How Much Should We Give to Charity?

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We know that scripture, church traditions, and even secular culture encourage us to give to charity. But, when we can afford to give, how much should we give?

Tithing in the Church

Historically, Christians have been asked to “tithe.” That is, to give ten percent of their income to the church. In some cases throughout history, this wasn’t a question but rather an enforced minimum contribution—essentially a tax.

Back when tithes were enforced, the church provided many of the social supports and safety nets that the government now provides. So, the idea of the church taxing people wasn’t as outrageous as it might seem today.

As governments took over initiatives like caring for the sick and providing for those in need, the church gave up (most of) its interest in enforcing tithes. However, that ten percent number remained a cultural touchstone for many as they consider how much to give. 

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The great thing about this model is that it is a reasonably low number, and it slides. That is, it asks less of those who have less to give. While everyone should prayerfully consider donating what they can, nobody is asking anyone to donate everything that one has.

The Widow Who Gave All

But doesn’t the Bible ask us to donate all that we have? What of the widow in Mark 12:41–44? Jesus is watching people donate to the treasury, and when a widow puts in “two copper coins, which make a penny,” Jesus says,

This poor widow has put in more than all those who are contributing to the treasury. For they all contributed out of their abundance; but she out of her poverty has put in everything that she had, her whole living.”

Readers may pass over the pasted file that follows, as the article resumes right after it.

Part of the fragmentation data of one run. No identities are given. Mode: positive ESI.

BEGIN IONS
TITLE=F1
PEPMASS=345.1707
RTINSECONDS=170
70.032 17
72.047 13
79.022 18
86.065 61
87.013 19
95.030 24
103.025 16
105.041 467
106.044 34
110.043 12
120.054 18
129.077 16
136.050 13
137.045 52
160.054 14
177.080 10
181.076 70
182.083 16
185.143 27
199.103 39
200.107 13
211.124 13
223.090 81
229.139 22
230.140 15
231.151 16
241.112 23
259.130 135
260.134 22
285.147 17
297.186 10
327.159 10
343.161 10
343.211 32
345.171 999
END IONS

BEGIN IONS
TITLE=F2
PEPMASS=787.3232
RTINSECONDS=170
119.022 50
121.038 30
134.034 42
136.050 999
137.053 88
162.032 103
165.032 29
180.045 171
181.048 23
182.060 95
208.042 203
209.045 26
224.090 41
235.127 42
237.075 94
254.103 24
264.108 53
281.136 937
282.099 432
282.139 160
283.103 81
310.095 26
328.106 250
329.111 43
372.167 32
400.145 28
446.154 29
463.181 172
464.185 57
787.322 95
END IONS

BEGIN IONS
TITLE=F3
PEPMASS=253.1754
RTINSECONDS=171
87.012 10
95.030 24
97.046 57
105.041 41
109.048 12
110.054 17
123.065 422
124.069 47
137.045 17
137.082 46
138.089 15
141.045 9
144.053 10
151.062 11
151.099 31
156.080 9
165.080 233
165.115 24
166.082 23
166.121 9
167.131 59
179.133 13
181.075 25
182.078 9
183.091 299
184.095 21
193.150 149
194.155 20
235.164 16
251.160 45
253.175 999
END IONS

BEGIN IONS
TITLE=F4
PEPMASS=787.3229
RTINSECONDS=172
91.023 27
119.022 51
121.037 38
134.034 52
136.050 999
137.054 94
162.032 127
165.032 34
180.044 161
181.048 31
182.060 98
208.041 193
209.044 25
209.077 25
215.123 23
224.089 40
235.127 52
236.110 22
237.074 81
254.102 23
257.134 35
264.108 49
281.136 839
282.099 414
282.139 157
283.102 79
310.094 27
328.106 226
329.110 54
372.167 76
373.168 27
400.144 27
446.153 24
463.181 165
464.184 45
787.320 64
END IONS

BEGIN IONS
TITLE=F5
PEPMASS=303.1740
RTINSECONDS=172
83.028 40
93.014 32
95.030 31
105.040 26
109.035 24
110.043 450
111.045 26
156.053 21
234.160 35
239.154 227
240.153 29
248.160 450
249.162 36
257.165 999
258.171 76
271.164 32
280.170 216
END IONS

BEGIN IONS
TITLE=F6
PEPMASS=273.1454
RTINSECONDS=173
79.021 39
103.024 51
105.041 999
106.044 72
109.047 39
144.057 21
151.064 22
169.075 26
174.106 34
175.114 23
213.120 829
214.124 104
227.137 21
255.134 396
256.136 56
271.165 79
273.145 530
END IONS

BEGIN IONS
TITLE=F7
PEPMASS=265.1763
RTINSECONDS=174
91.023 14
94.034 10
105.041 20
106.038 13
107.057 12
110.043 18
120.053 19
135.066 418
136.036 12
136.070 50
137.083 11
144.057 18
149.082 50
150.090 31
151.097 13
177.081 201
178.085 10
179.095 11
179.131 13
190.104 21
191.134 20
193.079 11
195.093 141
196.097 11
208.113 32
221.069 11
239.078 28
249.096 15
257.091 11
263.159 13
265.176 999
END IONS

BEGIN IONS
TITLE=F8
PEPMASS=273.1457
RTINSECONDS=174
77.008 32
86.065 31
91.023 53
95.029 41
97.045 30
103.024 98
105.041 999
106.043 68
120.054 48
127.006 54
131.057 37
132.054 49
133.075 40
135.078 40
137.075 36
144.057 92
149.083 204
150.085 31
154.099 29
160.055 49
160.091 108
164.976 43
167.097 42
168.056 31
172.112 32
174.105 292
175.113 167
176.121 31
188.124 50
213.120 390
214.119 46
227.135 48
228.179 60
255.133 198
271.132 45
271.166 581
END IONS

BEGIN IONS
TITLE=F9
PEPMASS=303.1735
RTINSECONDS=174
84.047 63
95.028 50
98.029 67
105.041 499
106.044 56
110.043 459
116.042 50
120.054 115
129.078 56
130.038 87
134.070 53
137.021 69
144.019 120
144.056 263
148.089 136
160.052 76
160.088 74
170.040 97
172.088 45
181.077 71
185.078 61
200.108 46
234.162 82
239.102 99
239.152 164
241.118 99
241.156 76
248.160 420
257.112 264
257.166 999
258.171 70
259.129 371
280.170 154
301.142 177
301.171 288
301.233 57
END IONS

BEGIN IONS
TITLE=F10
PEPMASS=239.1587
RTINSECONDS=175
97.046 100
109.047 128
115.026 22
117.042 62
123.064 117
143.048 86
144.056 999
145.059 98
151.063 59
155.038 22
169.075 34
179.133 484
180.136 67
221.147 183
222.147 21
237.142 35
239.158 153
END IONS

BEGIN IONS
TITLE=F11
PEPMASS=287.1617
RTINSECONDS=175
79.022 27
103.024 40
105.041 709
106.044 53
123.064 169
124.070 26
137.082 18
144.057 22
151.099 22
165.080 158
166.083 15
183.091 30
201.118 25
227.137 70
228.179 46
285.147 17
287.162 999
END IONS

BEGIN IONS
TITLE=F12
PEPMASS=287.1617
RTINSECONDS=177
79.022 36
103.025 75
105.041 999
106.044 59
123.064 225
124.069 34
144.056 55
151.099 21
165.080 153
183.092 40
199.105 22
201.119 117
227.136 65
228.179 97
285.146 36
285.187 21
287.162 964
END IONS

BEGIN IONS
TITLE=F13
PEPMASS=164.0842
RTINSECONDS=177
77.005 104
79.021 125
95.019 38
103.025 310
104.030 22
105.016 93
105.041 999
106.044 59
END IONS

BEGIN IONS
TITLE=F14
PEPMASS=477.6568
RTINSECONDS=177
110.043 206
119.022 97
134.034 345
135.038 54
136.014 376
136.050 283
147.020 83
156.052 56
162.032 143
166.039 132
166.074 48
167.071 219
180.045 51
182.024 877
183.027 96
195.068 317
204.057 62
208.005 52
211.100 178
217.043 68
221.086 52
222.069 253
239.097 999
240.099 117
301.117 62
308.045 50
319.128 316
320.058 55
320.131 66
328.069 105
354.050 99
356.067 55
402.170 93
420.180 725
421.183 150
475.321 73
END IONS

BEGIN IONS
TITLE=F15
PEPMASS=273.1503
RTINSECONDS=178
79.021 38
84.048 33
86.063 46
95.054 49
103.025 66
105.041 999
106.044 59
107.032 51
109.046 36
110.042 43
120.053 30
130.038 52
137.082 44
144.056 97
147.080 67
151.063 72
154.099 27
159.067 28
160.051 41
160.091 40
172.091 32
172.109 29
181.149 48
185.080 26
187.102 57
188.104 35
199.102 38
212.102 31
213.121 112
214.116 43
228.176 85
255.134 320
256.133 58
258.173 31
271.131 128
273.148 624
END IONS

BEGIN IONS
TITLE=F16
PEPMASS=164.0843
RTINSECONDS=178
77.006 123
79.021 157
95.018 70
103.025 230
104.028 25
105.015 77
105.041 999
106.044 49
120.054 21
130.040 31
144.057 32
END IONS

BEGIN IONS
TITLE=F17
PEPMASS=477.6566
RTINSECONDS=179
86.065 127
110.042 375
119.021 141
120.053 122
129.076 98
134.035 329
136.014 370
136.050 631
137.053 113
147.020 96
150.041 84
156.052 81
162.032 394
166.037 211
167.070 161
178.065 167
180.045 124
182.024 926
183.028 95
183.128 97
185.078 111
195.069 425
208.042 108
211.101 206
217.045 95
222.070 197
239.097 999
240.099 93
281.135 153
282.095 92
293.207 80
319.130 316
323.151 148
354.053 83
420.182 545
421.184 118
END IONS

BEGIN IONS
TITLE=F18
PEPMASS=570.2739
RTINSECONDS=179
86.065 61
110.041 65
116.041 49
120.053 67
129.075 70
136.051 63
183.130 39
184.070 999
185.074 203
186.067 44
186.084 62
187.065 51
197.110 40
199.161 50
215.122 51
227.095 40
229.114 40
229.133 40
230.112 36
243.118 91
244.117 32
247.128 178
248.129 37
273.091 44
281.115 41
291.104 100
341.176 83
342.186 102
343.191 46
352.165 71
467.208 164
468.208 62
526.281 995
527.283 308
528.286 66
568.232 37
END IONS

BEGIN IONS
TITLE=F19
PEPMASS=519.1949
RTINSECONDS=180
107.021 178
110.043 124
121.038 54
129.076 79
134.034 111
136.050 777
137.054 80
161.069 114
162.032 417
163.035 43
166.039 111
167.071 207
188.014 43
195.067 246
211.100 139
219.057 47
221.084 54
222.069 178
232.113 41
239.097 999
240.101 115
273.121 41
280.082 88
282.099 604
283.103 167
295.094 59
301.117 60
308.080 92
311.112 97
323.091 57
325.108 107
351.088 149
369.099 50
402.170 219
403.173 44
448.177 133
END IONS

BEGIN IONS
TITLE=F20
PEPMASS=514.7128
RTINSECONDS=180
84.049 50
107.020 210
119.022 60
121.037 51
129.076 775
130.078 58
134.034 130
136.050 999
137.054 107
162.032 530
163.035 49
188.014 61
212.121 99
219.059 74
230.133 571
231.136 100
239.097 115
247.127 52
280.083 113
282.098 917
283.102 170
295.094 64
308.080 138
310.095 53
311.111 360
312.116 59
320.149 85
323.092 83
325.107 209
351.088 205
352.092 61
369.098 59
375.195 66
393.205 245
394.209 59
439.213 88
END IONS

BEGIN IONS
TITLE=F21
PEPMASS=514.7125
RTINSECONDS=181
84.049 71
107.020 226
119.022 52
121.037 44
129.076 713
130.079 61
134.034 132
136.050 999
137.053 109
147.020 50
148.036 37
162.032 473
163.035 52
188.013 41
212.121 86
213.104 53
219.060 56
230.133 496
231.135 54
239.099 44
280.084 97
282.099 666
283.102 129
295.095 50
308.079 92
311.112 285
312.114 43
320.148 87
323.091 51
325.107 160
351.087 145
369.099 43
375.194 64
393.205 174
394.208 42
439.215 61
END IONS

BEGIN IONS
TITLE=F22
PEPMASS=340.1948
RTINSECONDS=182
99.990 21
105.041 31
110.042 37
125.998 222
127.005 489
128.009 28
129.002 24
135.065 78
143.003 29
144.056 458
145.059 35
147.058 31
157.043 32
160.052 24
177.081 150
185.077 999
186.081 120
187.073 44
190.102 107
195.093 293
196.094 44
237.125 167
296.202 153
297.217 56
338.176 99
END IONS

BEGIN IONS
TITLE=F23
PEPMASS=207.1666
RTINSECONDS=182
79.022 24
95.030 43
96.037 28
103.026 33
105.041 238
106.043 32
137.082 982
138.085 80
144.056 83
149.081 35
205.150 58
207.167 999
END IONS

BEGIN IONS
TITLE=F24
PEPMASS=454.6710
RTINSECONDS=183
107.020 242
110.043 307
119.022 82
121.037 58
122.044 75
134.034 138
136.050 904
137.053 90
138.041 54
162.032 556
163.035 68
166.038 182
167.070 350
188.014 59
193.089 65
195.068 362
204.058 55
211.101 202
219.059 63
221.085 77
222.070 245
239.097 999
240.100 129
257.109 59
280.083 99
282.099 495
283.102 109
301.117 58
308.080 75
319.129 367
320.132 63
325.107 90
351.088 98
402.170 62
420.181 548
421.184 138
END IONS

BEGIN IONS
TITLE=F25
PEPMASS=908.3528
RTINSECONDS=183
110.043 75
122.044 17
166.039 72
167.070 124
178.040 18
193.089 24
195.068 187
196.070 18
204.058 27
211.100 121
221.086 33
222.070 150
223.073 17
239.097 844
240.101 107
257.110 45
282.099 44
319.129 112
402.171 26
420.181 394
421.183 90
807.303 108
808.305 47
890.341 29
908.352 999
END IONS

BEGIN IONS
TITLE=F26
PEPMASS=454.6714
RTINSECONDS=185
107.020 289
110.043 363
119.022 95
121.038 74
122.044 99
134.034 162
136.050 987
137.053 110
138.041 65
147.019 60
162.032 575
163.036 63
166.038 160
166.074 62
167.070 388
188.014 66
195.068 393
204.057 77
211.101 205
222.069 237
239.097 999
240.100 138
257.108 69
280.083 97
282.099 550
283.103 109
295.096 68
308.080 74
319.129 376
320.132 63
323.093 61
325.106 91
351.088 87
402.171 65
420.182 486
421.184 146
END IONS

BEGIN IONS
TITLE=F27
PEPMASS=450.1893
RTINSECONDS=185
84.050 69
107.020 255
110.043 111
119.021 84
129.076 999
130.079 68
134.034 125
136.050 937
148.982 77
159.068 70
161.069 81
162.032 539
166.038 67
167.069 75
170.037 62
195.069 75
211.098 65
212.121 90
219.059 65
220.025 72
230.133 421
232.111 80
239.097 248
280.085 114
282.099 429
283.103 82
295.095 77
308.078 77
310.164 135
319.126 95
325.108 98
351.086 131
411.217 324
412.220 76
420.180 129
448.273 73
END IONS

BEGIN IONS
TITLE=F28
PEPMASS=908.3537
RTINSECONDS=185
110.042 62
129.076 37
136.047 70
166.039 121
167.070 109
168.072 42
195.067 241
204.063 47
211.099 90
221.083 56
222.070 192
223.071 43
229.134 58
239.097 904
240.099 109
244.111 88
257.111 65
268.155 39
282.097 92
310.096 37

Mark 12:41–44

Jesus praises her generosity, yes, but He doesn’t command us to give all that we have like she did. The Widow is a case of someone who chooses to go above and beyond what she is called to do, that’s why she impresses Jesus so much in the first place. If everyone were called to give all that they had, the Widow’s contribution wouldn’t have stood out.

But, so now we’re back to the original problem. We know that we are called to give—not everything, but how much?

Do You Spend Your Money for That Which Is Not Bread?

One interesting way to look at this question might be through the lens of the beginning of the 55th chapter of Isaiah. The prophet writes,

Why do you spend your money for that which is not bread, and your labor for that which does not satisfy? Hearken diligently to me, and eat what is good, and delight yourselves in fatness.”

Isaiah 55:2

Just like Jesus praises the widow without asking that everyone else do the same, here Isaiah isn’t really scolding people who buy food and work for a living. Really, he’s asking whether our joy comes from the right places or whether we think it’s something we can purchase.

Similarly, Deuteronomy 15:7–12 tells us to “give generously but not to give everything in support of the poor.

Where Does Your Money Go?

If we look at all of these passages together, we can come to an interesting model. Certainly, we should tend to our own needs and maybe even some comforts first. However, if we have all that we require, what greater joy can we experience from our wealth than to give it to those who need it?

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The Bible never attaches a percentage of net worth or a dollar amount per month that we should give. What it does tell us is that “God loves a generous giver” and that giving is its own reward.

A reason for this is that part of the process of giving is consideration and prayer. You shouldn’t donate like you pay the utilities—it’s not about checking a box; it’s a prayerful act. Part of that prayerful act includes coming up with the figures you’re comfortable with on your own. Give what you think God would ask of you, rather than what you think your church or your neighbors would expect of you.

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We are not paid for the work we do; the money is not our motivation and doesn't drive us in our endeavours working with (and for) the poor from the edges of our society. But of course, without financial resources, we could not implement our goals and activities.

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